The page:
BECK Colours


For a man who’s always struck me as someone who acts like he doesn’t know what day it is, Beck has remained resolutely sharp when it comes to his vision(s) of pop.

I like him. He’s a man (or again at least comes across as a man) almost entirely unaffected by the music biz: approachable and unphased by the glitz. It’s as if he just wanders through his pop career, oblivious to the entourages and pressures that surround him.

The last time I interviewed him in person was at Glastonbury last year, in the warren of dressing rooms that are housed in a massive marquee near the Pyramid Stage: a place where a lot of people feel pretty pleased with themselves.

Beck, however wandered in, as if he’d just popped to the corner shop and accidentally found himself to be one of the star turns of the day.

The only, occasionally, unnerving thing about him, is the pauses between words or sentences, as his mind ticks over. Some of my questions waited so long for an answer they thought they’d been stood up, so went home. It would be useful being able to get on his wavelength, but this is a level of laidback that the common man has yet to attain.

He did tell us about the album though (to be fair he didn’t have much choice because I’d heard four tracks by then) and hinted at an autumn 2016 release.

Now, a full year late, here’s ‘Colours’, an apt title for one of Beck’s most upbeat and shiny records ever. Honestly. This is a buoyant Beck. A Beck who has found a new space and purpose. A new challenge.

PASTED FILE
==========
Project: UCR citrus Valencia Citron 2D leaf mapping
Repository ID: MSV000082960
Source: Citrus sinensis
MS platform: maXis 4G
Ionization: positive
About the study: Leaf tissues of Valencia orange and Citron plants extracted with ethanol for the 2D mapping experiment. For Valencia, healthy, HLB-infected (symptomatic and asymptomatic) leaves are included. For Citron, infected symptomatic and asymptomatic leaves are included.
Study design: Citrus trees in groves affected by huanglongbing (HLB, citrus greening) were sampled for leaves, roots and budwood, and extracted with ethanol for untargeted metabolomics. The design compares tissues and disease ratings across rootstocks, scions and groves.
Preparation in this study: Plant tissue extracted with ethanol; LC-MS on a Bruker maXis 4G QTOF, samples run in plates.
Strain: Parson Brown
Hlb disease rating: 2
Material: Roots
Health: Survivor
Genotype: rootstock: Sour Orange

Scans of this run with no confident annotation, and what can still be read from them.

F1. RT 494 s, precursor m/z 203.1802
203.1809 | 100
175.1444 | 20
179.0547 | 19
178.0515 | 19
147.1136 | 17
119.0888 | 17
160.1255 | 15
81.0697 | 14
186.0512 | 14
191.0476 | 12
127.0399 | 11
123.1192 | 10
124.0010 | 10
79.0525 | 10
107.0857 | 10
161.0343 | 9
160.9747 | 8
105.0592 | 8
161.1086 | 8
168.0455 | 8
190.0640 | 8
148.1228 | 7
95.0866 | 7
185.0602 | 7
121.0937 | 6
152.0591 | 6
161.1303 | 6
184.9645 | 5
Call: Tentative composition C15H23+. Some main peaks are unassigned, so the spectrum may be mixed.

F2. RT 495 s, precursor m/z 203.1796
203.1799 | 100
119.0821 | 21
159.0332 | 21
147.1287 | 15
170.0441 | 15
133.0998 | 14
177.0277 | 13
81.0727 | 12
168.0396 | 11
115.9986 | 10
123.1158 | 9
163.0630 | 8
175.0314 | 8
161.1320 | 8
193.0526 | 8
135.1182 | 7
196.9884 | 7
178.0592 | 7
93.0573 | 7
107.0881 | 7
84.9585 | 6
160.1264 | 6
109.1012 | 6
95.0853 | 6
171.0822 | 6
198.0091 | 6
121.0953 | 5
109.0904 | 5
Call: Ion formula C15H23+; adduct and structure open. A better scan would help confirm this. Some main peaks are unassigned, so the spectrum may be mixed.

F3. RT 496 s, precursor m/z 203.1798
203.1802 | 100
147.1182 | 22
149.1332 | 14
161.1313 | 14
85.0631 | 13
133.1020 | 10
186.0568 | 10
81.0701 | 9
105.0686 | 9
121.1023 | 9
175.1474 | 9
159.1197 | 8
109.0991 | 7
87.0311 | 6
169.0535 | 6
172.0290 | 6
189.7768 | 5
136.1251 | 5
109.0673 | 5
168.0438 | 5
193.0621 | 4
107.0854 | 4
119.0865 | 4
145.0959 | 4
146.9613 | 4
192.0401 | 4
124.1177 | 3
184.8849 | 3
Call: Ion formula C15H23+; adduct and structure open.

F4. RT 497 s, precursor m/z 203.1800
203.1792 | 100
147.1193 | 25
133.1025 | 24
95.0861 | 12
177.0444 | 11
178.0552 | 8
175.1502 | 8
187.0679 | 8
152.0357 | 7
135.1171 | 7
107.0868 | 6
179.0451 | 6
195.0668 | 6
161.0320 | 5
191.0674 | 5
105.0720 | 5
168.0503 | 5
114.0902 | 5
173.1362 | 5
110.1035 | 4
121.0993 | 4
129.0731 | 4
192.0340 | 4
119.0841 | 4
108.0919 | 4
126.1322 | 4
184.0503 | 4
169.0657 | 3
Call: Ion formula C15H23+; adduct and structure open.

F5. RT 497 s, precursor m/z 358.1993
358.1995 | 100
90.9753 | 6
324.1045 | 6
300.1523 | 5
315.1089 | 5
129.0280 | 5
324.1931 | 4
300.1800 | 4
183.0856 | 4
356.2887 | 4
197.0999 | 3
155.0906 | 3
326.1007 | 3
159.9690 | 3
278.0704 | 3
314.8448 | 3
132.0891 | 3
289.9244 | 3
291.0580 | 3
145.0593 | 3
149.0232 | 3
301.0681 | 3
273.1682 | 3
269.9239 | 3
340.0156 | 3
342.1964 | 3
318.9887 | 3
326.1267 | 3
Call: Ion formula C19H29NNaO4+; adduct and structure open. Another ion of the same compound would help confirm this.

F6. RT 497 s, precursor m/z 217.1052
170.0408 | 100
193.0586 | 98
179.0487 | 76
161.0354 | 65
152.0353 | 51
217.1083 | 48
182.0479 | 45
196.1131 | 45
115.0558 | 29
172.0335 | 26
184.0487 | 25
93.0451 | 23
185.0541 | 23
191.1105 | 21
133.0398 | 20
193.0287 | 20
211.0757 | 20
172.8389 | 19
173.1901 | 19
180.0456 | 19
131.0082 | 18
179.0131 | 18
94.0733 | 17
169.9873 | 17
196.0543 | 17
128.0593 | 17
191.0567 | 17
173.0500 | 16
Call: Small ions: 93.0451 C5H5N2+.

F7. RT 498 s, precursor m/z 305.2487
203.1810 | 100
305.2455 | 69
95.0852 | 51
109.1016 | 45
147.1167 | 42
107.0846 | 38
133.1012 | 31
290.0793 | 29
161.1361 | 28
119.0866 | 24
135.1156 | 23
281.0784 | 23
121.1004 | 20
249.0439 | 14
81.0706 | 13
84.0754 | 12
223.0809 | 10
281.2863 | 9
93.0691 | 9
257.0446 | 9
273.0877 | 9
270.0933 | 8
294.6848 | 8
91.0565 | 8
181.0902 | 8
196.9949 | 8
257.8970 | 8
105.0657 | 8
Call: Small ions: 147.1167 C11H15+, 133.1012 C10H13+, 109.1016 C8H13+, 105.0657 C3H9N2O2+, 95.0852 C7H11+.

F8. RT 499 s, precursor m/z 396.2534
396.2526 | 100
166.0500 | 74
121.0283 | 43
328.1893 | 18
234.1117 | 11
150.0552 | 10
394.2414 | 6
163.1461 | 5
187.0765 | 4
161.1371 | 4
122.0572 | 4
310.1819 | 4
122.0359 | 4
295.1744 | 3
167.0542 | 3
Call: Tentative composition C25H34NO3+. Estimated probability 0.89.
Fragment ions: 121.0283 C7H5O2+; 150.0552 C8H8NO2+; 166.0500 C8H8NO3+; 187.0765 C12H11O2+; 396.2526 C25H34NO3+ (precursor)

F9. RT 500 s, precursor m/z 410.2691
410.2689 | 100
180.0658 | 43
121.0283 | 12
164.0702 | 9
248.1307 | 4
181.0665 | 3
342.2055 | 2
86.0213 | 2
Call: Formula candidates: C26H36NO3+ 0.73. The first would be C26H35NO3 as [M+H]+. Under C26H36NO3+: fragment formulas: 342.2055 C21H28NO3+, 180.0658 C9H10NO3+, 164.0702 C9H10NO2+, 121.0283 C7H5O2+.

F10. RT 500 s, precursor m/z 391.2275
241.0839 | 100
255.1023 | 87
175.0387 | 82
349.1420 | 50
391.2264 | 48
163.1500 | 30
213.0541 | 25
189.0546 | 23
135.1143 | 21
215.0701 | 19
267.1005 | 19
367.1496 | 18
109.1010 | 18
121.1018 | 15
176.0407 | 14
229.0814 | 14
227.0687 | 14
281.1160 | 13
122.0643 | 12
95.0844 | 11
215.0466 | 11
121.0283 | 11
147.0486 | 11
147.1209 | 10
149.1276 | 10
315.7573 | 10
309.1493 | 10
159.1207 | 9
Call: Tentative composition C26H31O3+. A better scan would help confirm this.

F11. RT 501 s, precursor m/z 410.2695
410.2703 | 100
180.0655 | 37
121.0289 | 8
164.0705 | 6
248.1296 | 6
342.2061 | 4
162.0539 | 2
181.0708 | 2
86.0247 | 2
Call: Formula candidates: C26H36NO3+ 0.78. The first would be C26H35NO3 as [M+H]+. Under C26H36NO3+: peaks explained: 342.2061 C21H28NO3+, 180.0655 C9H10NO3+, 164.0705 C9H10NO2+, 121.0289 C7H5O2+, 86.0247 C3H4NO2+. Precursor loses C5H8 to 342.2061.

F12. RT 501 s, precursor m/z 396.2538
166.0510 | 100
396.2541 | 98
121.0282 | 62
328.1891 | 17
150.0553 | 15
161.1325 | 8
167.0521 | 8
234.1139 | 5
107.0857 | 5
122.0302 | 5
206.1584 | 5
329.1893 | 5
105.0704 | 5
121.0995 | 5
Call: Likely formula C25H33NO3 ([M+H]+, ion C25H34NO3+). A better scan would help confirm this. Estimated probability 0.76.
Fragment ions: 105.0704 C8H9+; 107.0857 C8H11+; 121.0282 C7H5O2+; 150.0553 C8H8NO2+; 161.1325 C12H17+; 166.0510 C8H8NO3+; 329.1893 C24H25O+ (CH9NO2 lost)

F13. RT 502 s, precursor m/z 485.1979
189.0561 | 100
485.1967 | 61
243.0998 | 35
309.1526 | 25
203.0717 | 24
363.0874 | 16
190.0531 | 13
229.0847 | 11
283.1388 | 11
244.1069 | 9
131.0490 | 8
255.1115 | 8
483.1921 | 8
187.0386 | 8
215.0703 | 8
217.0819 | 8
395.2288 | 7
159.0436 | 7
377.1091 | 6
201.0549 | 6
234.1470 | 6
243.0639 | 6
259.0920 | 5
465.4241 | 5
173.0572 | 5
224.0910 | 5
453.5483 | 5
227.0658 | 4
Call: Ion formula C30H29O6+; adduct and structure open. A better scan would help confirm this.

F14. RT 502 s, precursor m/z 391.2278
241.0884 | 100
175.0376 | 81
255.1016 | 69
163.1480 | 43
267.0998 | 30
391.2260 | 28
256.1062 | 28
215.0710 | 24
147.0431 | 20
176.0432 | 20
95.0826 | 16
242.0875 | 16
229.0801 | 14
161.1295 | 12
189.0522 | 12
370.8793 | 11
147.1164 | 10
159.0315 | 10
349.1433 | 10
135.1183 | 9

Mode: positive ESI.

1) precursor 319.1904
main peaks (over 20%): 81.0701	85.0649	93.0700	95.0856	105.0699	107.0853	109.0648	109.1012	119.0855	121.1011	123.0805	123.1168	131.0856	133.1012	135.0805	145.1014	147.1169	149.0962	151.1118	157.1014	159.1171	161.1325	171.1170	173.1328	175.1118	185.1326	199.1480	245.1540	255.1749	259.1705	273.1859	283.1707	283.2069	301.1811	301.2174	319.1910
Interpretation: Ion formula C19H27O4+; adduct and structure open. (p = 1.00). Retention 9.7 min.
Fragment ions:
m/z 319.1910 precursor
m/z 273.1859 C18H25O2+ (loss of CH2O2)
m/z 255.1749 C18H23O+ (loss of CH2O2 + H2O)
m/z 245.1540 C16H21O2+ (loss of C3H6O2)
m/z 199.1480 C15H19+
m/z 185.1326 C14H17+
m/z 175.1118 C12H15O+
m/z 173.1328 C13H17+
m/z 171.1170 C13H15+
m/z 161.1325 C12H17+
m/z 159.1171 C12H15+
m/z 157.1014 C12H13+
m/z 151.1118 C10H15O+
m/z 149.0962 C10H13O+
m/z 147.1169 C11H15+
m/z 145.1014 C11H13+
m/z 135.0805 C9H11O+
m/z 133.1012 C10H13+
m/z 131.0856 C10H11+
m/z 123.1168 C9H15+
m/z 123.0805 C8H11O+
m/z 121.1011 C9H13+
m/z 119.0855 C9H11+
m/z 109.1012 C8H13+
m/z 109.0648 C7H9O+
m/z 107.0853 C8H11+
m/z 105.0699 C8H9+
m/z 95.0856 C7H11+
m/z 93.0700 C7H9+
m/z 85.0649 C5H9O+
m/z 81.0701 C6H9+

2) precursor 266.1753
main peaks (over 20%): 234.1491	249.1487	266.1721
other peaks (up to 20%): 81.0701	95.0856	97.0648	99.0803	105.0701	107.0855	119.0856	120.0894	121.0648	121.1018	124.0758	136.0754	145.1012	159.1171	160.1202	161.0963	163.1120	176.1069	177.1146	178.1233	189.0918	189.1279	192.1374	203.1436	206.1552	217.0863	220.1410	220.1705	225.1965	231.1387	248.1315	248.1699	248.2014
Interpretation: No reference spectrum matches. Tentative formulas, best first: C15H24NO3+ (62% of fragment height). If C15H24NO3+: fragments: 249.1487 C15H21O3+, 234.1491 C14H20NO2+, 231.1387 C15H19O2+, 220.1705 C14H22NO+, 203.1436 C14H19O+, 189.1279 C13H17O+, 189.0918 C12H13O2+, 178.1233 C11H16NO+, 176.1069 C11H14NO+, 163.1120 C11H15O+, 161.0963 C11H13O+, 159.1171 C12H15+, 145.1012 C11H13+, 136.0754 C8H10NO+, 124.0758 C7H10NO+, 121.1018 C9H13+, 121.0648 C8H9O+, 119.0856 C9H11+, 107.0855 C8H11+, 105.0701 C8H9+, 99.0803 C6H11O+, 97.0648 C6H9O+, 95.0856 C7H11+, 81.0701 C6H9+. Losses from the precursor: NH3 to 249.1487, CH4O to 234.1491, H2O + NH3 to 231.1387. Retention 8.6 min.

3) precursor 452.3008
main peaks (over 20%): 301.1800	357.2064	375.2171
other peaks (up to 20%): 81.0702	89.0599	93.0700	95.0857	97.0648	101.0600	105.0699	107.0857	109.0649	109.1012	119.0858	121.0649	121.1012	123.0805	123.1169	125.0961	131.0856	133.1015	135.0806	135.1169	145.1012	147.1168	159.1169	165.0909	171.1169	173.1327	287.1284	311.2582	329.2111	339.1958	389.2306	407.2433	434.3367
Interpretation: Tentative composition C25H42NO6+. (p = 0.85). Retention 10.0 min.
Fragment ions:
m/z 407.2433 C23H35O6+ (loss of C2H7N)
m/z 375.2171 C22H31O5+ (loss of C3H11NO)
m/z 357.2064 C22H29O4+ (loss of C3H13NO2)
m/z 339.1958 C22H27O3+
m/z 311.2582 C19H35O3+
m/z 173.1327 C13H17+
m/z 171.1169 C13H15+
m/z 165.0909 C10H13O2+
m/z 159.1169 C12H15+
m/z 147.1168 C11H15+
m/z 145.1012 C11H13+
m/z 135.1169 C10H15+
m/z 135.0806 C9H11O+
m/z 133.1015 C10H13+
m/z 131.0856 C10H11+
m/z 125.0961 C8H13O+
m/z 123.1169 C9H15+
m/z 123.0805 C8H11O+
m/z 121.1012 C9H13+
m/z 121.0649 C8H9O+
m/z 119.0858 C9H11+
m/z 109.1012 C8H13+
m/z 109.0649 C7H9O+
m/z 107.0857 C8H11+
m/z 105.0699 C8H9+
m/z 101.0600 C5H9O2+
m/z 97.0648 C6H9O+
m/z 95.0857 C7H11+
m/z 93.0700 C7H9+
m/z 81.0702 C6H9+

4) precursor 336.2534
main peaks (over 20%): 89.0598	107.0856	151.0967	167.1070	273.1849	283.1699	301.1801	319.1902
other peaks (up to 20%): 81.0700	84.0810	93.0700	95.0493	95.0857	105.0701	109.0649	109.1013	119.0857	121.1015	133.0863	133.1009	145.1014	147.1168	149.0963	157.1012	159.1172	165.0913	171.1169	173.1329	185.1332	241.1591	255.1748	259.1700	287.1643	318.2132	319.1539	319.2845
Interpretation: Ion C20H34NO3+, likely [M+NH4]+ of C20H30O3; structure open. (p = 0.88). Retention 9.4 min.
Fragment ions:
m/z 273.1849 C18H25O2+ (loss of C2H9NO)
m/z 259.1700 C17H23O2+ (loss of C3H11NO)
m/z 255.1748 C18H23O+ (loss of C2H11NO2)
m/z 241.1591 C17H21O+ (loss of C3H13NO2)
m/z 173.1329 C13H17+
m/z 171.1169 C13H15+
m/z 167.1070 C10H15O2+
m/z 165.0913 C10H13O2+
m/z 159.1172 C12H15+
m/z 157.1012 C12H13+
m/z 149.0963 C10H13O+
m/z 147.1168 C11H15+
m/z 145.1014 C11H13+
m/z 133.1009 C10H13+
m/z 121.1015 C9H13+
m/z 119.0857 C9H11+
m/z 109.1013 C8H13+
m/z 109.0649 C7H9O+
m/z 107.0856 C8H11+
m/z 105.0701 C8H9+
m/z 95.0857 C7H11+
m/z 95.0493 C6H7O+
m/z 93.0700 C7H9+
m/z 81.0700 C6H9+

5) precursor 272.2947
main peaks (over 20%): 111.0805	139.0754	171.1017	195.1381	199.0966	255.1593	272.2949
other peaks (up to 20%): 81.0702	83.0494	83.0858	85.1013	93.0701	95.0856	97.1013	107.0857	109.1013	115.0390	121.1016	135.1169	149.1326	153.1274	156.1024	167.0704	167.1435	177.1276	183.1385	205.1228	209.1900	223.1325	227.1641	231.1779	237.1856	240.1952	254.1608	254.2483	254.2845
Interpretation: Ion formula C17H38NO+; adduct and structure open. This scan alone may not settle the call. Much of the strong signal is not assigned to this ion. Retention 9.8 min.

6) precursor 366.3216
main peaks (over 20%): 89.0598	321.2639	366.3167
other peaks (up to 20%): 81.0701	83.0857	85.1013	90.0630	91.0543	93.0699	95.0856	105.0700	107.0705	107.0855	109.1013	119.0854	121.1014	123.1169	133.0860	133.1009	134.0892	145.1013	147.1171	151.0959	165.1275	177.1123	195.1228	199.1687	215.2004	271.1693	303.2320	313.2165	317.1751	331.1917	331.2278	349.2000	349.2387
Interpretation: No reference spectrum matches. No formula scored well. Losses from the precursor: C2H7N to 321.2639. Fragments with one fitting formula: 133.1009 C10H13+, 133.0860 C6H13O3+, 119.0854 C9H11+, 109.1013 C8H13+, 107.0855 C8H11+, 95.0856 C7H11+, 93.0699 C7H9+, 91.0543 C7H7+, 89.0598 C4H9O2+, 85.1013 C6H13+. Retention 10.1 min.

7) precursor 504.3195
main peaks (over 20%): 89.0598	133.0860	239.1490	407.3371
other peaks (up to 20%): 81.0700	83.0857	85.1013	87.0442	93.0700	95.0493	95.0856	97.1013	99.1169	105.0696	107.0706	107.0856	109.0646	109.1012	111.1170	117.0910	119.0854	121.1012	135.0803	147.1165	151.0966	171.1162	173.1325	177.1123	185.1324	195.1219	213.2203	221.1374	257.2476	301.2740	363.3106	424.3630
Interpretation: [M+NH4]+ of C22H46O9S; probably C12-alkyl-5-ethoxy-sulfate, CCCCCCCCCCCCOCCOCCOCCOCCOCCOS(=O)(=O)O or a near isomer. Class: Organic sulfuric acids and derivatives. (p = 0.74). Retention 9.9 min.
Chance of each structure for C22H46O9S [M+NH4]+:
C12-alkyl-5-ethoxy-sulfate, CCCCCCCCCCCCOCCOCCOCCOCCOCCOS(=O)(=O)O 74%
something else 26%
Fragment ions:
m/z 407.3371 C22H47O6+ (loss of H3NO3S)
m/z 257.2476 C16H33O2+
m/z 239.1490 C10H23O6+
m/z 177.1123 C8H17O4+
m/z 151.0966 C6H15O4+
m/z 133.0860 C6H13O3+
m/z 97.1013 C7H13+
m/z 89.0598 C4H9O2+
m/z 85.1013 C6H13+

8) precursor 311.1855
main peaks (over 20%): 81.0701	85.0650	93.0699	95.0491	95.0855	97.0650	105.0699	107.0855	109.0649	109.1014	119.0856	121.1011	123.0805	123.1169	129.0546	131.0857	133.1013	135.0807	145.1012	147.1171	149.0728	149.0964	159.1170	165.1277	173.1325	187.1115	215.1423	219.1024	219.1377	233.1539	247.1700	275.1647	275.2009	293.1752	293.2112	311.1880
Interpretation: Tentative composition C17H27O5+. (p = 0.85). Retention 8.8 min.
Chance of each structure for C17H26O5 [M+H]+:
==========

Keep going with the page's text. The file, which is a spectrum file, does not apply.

“I decided to work on it a bit more (he pauses) to take another year to get all the fine points and detail right. Because it’s a different kind of record, it’s a bit more of a (pause) painstaking, detailed (pause) thing.”

What it is, is a modern pop record by Beck. It has the uplighting and chrome of modern pop production, a cleanliness of sound that is a sign of the times, but it’s still magically Beck. It’s Beck’s quirks that give it soul.

When he says that he was aspiring to make an album like Michael Jackson’s Thriller, it’s very telling. This is his pursuit of the big, rounded, definitive pop record. Nothing will stand in his way (he wouldn’t notice anyway).

So we get an album that sounds like a reawakening; liberally spread with references to feeling liberated, as if this record is some kind of relief, something that he’s been desperate to get out of his system.

And while the production is consistently slick, often intricate and fascinatingly shiny, the music – as you’d expect of Beck – roams all over the place from the upbeat ‘Seventh Heaven’ to the bar room 10CC romp ‘Dear Life’ and a funky, beat driven thing called ‘No Distraction’. Add to them the oddly out of place ‘Wow’ (which on reflection sounds like a warped western theme) and the stomping ‘Up All Night’ and everything seems to be going swimmingly.

Until…you reach the almost fatalistic ‘Fix Me’, which is (possibly) an intentional anti-climax. Not as in ‘let down’ but as in a final, obtuse twist in the tale – the antithesis of everything I’d expected and a purposeful pulling on of the brakes, just as we were preparing to watch him amble off into the horizon.

It’s almost as if he wanted to leave us questioning where he goes next? After this zeitgeist pop album, a happy record despite moments of lyrical insecurity, what lies in wait?

If this is ‘Thriller’, will the next one be Bad?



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